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A window for thinking about “the” military and climate change … and the importance of careful discussions

December 6th, 2011 · 3 Comments

Too often, people point to statements and actions by civilian leadership to state “the military” thinks this or that about energy and climate issues. While  the Quadrennial Defense Review (QDR) spoke of climate change as a national security issue,  the QDR is always a highly political document driven by civilian (political appointee) leadership even with much uniformed influence.  This often masks more conflicted (or even opposing) concepts and thinking within the uniformed services and leadership.

Consider the following parameters as circles in a Venn Diagram:

  • Wall Street Journal reader,
  • Fox News watcher,
  • Evangelical (Christian),
  • Educated,
  • Republican.

And, consider these within the context of views on and understanding of climate science:

It shouldn’t surprise anyone that these parameters, put together, provide a very high likelihood that the person in question is a global warming science denier (or, as some might put it, suffers from anti-science syndrome).

Returning to the start of the post, the truth is that these bullets describe a notable share of the U.S. military officer corps with a meaningful share (higher, I believe although there is limited ‘polling’ data within the military to know this for sure, than the general public) falling into that global warming denier sweet spot. In my experience, a substantial portion of the U.S. military (and even more so within the retired officer community) is in a mental trap of being so extremely questioning of climate science to merit the term ‘denier’.

To be clear, this description (just as the Venn diagram) does not capture the totality of the U.S. officer corps.  There are officers who could make Al Gore sound conservative when it comes to the Anthropocene Era.  There are many seriously concerned about humanity’s impact on the climate and see serious impacts from this on future military requirements.  And, there are many who are well-educated and deeply thoughtful and have taken the time to educate themselves with an open mind.  As a matter of fact, one of the most effective speakers (to broad audiences) on climate change is such an officer. Rear Admiral Titley, head of the U.S. Navy’s Task Force Climate, started off a presentation in 2010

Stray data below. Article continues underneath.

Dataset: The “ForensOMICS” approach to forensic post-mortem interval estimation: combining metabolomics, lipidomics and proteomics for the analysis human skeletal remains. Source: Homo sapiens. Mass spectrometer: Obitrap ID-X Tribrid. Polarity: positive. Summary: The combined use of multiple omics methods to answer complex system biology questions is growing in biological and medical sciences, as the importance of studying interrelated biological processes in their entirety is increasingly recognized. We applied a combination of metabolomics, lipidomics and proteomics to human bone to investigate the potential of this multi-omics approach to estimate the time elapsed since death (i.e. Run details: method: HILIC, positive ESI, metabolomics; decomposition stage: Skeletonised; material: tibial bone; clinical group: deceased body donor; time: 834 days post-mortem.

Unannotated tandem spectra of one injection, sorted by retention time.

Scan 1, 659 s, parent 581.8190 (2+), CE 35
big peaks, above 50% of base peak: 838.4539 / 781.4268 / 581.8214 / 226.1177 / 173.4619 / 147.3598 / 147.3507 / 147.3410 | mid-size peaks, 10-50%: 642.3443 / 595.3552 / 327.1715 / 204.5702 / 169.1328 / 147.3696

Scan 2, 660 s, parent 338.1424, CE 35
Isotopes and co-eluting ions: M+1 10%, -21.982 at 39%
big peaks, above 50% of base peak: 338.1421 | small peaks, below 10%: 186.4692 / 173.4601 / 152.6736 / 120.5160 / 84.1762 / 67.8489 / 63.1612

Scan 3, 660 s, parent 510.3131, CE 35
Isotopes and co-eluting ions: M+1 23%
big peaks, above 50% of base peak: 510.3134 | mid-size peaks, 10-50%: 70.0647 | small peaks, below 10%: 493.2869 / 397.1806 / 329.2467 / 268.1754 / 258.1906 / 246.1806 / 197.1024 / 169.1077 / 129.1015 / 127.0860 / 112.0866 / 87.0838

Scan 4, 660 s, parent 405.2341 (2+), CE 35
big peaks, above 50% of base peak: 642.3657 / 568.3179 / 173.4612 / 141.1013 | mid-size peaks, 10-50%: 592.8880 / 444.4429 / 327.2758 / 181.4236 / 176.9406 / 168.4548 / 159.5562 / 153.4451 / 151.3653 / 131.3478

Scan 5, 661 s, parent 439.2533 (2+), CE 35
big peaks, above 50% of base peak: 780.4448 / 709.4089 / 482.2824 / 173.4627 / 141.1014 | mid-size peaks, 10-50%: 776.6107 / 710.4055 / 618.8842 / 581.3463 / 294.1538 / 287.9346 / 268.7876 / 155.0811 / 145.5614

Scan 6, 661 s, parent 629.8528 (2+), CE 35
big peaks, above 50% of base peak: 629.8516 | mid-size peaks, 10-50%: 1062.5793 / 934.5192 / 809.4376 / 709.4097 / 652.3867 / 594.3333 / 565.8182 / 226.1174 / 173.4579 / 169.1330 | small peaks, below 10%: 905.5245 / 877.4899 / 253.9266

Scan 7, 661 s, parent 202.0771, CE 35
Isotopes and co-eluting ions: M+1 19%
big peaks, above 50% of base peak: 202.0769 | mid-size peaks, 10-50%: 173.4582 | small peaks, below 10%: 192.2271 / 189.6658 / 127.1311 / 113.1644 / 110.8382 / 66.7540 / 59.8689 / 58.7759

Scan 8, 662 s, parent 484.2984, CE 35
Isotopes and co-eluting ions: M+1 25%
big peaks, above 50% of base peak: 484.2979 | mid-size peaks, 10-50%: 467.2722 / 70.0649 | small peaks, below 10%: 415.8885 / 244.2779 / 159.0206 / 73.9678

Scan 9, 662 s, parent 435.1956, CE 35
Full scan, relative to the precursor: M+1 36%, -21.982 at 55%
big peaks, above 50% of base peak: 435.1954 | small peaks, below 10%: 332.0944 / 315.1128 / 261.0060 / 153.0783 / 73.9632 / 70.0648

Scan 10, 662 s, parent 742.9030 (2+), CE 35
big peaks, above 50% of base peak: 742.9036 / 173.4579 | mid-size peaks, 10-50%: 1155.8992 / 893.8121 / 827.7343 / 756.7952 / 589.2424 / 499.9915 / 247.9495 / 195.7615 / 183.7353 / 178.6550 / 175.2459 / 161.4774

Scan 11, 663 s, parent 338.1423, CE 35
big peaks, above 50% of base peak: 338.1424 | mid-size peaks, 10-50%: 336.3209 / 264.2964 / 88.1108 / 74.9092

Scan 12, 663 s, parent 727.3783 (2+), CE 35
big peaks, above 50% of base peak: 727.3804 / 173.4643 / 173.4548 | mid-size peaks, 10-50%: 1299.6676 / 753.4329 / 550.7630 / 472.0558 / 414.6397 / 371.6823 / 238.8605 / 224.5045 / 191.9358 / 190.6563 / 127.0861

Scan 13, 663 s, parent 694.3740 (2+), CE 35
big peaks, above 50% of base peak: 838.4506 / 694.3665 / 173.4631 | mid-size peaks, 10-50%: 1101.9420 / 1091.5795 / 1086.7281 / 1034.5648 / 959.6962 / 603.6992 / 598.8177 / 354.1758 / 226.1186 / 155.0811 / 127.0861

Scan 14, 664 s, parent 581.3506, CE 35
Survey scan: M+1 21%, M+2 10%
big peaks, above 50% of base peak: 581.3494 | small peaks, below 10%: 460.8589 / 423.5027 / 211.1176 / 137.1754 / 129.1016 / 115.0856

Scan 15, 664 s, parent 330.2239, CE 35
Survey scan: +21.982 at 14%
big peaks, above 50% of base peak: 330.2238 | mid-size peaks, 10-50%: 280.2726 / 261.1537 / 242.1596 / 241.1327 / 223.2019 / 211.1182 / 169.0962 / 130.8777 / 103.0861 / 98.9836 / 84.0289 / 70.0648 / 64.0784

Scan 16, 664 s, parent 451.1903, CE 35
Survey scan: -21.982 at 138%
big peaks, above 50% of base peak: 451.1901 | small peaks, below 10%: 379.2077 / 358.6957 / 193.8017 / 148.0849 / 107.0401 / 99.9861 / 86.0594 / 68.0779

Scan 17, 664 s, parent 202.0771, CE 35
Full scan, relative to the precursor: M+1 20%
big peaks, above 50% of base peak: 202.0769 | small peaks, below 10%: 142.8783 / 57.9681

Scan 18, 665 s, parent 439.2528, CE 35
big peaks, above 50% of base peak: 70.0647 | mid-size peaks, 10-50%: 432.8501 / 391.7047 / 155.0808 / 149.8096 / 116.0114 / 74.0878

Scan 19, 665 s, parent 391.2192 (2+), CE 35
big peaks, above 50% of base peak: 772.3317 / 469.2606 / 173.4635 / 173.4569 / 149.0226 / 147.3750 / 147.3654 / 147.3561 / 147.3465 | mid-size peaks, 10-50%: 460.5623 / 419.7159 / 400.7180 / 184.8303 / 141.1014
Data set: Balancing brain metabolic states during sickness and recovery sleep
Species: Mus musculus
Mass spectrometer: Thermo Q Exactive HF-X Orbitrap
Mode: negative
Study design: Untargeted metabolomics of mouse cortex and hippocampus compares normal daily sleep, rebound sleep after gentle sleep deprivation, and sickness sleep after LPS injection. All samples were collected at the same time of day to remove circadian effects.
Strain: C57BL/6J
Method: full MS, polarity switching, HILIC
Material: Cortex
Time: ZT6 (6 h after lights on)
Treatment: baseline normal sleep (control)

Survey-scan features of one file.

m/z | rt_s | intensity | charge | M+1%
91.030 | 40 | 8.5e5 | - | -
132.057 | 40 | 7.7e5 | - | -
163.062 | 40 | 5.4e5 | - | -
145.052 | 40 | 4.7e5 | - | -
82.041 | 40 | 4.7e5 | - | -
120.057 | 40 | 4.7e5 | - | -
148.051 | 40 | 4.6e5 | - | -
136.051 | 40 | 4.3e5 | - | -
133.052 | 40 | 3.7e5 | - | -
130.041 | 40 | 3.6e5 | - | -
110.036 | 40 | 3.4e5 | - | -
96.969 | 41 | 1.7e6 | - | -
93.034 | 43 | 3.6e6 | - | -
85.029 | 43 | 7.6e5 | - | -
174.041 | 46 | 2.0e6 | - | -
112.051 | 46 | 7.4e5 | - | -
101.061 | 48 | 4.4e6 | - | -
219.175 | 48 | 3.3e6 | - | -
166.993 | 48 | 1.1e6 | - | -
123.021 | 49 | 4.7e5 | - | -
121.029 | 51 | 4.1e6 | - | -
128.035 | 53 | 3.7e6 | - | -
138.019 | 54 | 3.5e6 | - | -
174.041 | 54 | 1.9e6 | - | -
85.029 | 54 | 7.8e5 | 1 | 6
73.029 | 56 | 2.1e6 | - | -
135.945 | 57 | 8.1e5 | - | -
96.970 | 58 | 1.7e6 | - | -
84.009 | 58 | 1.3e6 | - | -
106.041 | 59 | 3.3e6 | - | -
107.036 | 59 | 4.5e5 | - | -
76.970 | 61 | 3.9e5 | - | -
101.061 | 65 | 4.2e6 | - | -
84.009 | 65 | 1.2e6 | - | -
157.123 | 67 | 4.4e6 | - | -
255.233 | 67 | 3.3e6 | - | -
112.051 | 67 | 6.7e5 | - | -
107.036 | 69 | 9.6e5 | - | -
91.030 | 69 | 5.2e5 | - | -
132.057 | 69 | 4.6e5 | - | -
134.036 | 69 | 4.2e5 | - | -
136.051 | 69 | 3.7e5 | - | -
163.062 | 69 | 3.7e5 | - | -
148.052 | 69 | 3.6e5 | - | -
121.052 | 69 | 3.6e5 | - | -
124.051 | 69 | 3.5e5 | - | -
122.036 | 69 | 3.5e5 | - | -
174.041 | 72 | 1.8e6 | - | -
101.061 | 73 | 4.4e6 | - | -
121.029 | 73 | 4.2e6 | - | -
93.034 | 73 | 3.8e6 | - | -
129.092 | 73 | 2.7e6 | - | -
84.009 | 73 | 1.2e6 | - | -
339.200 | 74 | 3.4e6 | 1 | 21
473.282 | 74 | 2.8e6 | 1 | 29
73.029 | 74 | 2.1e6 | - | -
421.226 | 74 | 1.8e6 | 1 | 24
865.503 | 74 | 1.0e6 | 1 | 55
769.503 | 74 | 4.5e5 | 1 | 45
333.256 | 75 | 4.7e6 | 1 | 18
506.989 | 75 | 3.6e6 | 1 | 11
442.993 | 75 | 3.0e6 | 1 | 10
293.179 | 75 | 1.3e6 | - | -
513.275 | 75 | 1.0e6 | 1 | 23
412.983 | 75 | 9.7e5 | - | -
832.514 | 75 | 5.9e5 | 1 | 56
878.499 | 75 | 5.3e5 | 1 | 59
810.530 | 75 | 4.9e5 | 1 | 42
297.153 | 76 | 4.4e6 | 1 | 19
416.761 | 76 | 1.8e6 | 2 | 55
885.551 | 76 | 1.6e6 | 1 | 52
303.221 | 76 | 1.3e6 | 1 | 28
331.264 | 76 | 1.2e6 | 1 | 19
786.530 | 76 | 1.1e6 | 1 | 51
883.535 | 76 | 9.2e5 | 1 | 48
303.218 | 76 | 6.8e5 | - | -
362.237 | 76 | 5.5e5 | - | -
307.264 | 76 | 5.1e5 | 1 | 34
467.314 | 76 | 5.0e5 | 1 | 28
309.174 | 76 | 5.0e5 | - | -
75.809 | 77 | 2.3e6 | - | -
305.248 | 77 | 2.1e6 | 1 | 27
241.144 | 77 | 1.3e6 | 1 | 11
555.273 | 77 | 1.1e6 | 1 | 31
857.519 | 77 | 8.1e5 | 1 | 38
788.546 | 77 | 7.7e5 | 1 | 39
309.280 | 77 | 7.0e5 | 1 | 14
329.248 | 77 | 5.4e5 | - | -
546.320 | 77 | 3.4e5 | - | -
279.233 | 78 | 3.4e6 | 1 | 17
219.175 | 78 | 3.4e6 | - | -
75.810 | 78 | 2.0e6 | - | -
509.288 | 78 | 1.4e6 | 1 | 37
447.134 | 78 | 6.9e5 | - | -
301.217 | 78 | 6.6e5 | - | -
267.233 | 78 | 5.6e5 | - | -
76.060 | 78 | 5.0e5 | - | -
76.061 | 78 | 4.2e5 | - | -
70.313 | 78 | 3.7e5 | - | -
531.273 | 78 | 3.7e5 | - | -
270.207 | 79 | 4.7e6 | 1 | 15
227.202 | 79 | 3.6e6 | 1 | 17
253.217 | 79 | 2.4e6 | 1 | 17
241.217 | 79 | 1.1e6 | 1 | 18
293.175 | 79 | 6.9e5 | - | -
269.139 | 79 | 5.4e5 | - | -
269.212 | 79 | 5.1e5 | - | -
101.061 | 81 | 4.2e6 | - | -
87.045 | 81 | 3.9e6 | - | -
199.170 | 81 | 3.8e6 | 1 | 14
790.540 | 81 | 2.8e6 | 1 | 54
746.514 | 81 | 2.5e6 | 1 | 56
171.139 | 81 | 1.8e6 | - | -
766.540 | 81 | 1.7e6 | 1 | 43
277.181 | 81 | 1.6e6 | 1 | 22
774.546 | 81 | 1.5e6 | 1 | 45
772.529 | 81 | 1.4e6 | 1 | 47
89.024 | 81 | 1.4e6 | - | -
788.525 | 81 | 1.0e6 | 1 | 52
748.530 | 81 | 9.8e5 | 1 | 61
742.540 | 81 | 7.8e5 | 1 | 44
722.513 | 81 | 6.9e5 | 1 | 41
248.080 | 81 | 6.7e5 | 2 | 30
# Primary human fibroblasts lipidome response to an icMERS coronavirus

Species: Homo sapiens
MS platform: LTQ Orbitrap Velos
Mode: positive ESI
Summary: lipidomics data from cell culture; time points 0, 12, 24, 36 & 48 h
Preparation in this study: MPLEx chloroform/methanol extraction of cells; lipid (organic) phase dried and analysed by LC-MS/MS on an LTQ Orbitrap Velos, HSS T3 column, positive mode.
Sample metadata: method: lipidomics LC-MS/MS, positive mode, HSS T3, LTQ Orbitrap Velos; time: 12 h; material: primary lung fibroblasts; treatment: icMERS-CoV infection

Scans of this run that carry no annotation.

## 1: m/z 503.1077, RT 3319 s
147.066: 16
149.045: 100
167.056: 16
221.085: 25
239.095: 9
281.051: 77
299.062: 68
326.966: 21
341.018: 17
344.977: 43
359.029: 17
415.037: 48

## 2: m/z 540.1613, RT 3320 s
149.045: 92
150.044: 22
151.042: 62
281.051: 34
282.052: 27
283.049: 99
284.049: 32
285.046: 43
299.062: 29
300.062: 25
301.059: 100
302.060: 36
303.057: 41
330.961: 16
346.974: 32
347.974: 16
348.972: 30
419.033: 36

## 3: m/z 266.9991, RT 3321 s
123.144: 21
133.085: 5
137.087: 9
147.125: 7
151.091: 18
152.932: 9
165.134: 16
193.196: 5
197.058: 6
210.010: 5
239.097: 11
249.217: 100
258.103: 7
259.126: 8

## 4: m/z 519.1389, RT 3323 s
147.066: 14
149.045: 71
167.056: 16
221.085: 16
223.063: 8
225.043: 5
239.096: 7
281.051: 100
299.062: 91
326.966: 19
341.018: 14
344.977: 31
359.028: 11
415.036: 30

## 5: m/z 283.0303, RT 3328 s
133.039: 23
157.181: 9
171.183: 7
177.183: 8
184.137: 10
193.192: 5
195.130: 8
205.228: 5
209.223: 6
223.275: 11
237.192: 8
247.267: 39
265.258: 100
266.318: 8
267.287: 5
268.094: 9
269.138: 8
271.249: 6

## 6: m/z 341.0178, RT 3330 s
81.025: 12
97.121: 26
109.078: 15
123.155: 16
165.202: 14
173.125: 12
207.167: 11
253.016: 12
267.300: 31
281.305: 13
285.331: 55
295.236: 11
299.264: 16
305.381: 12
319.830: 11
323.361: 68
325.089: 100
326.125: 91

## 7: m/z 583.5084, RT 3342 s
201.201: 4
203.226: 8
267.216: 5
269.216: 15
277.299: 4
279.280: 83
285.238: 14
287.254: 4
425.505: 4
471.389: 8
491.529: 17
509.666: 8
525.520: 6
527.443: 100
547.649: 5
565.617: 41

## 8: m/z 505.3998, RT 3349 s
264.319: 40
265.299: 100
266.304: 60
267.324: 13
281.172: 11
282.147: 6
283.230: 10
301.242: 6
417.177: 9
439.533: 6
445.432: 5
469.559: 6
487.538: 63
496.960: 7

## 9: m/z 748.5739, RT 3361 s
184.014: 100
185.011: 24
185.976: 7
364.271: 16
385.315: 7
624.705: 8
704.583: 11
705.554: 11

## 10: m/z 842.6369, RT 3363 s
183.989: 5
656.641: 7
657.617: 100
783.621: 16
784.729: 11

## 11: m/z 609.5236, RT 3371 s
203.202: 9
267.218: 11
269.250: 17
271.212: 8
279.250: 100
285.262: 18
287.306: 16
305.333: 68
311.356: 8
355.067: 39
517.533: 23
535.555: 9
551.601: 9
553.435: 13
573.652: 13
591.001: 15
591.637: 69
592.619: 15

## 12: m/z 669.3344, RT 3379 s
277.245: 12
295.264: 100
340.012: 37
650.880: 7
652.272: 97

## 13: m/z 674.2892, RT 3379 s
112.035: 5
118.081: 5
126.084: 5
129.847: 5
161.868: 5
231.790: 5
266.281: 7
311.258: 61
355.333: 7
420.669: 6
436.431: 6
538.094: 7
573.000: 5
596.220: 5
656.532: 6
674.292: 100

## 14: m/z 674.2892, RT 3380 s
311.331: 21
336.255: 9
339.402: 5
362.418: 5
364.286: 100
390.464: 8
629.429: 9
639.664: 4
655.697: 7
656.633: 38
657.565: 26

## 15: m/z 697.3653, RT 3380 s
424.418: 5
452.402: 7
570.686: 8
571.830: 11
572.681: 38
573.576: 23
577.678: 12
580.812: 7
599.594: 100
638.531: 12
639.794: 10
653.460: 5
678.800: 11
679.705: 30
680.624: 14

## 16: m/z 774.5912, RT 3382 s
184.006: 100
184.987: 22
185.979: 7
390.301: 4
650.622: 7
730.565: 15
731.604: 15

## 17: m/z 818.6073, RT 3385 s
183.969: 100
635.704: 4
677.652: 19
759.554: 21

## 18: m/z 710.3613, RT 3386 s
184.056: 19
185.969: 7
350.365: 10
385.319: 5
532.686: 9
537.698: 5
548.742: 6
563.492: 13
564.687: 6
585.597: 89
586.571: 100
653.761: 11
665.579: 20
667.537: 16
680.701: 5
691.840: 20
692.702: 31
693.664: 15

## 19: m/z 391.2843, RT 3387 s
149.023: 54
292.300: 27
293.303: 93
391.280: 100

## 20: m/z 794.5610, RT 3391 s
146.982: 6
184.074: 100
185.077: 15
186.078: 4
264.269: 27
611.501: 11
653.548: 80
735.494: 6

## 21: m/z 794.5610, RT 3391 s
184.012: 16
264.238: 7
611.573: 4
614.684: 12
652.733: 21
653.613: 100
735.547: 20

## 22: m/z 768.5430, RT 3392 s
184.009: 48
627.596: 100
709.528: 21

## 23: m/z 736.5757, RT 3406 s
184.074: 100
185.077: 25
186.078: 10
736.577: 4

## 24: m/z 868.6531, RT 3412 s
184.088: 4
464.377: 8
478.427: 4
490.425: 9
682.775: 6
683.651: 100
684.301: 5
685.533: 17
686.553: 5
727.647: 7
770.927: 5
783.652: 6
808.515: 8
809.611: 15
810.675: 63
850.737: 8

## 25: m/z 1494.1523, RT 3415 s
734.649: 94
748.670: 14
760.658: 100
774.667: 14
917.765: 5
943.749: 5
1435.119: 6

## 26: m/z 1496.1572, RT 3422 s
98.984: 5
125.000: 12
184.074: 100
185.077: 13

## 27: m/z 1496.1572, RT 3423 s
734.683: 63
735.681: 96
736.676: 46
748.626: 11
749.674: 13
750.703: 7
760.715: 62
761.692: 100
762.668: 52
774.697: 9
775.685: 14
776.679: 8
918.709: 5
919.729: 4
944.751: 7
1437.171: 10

As I go around the country, I find that there are still a fair number of people who believe this is all some vast left-wing conspiracy, that climate change is a hoax. I am not going to ask for a show of hands or anything like that, but I hope to convince you that climate is in fact changing and that, at the global level, it is actually pretty simple to understand. …

And, he then calmly looks at climate change from multiple evidence paths to show how a scientist — looking at the evidence with an open mind — has no choice but to join the ‘consensus’ behind The Theory of Global Warming even as Titley openly states that he hopes we pull a rabbit out of the hat to disprove the science:

I wish climate change were not happening, but it is happening, and unfortunately, as long as we keep accelerating the rate at which we are putting greenhouse gases into the atmosphere, we in the Navy at least will need to continue to develop adaptation strategies and probably more aggressive adaptation strategies as the decades go on. I hope that is not true. I hope that either there will be some tremendous fix or we are missing a huge piece of the science, but until we see that, we are going to have to continue to plan based on what we now know.

Using “the” when describing any institution or society with millions of individuals creates challenges — even in an institution like the military which seeks to make the individual a servant of the whole.  Thus, when it comes to “climate change” it is inappropriate to state that “the” military (if referring to the people) understands climate change even as major documents (like the QDR) address climate change as an issue of concern.  On the other hand, it is inappropriate to state that “the” military are global warming deniers.

Admiral Titley’s studied and thoughtful presentations are strongly adapted for this difficult terrain. Understanding that significant portions of the military (of the Navy) are, at minimum, skeptical about climate science, Admiral Titley =addresses, directly, that there are those who deny climate change. He then, in a quite deliberate fashion, works his way though multiple ways of looking at the science in such a way that all but those must caught in confirmation bias will end up with him at the conclusion that a warming planet and projections into the future demand, at the minimum, that prudent military planners address these issues.  And, then he turns to “plan(ning) based on what we now know”.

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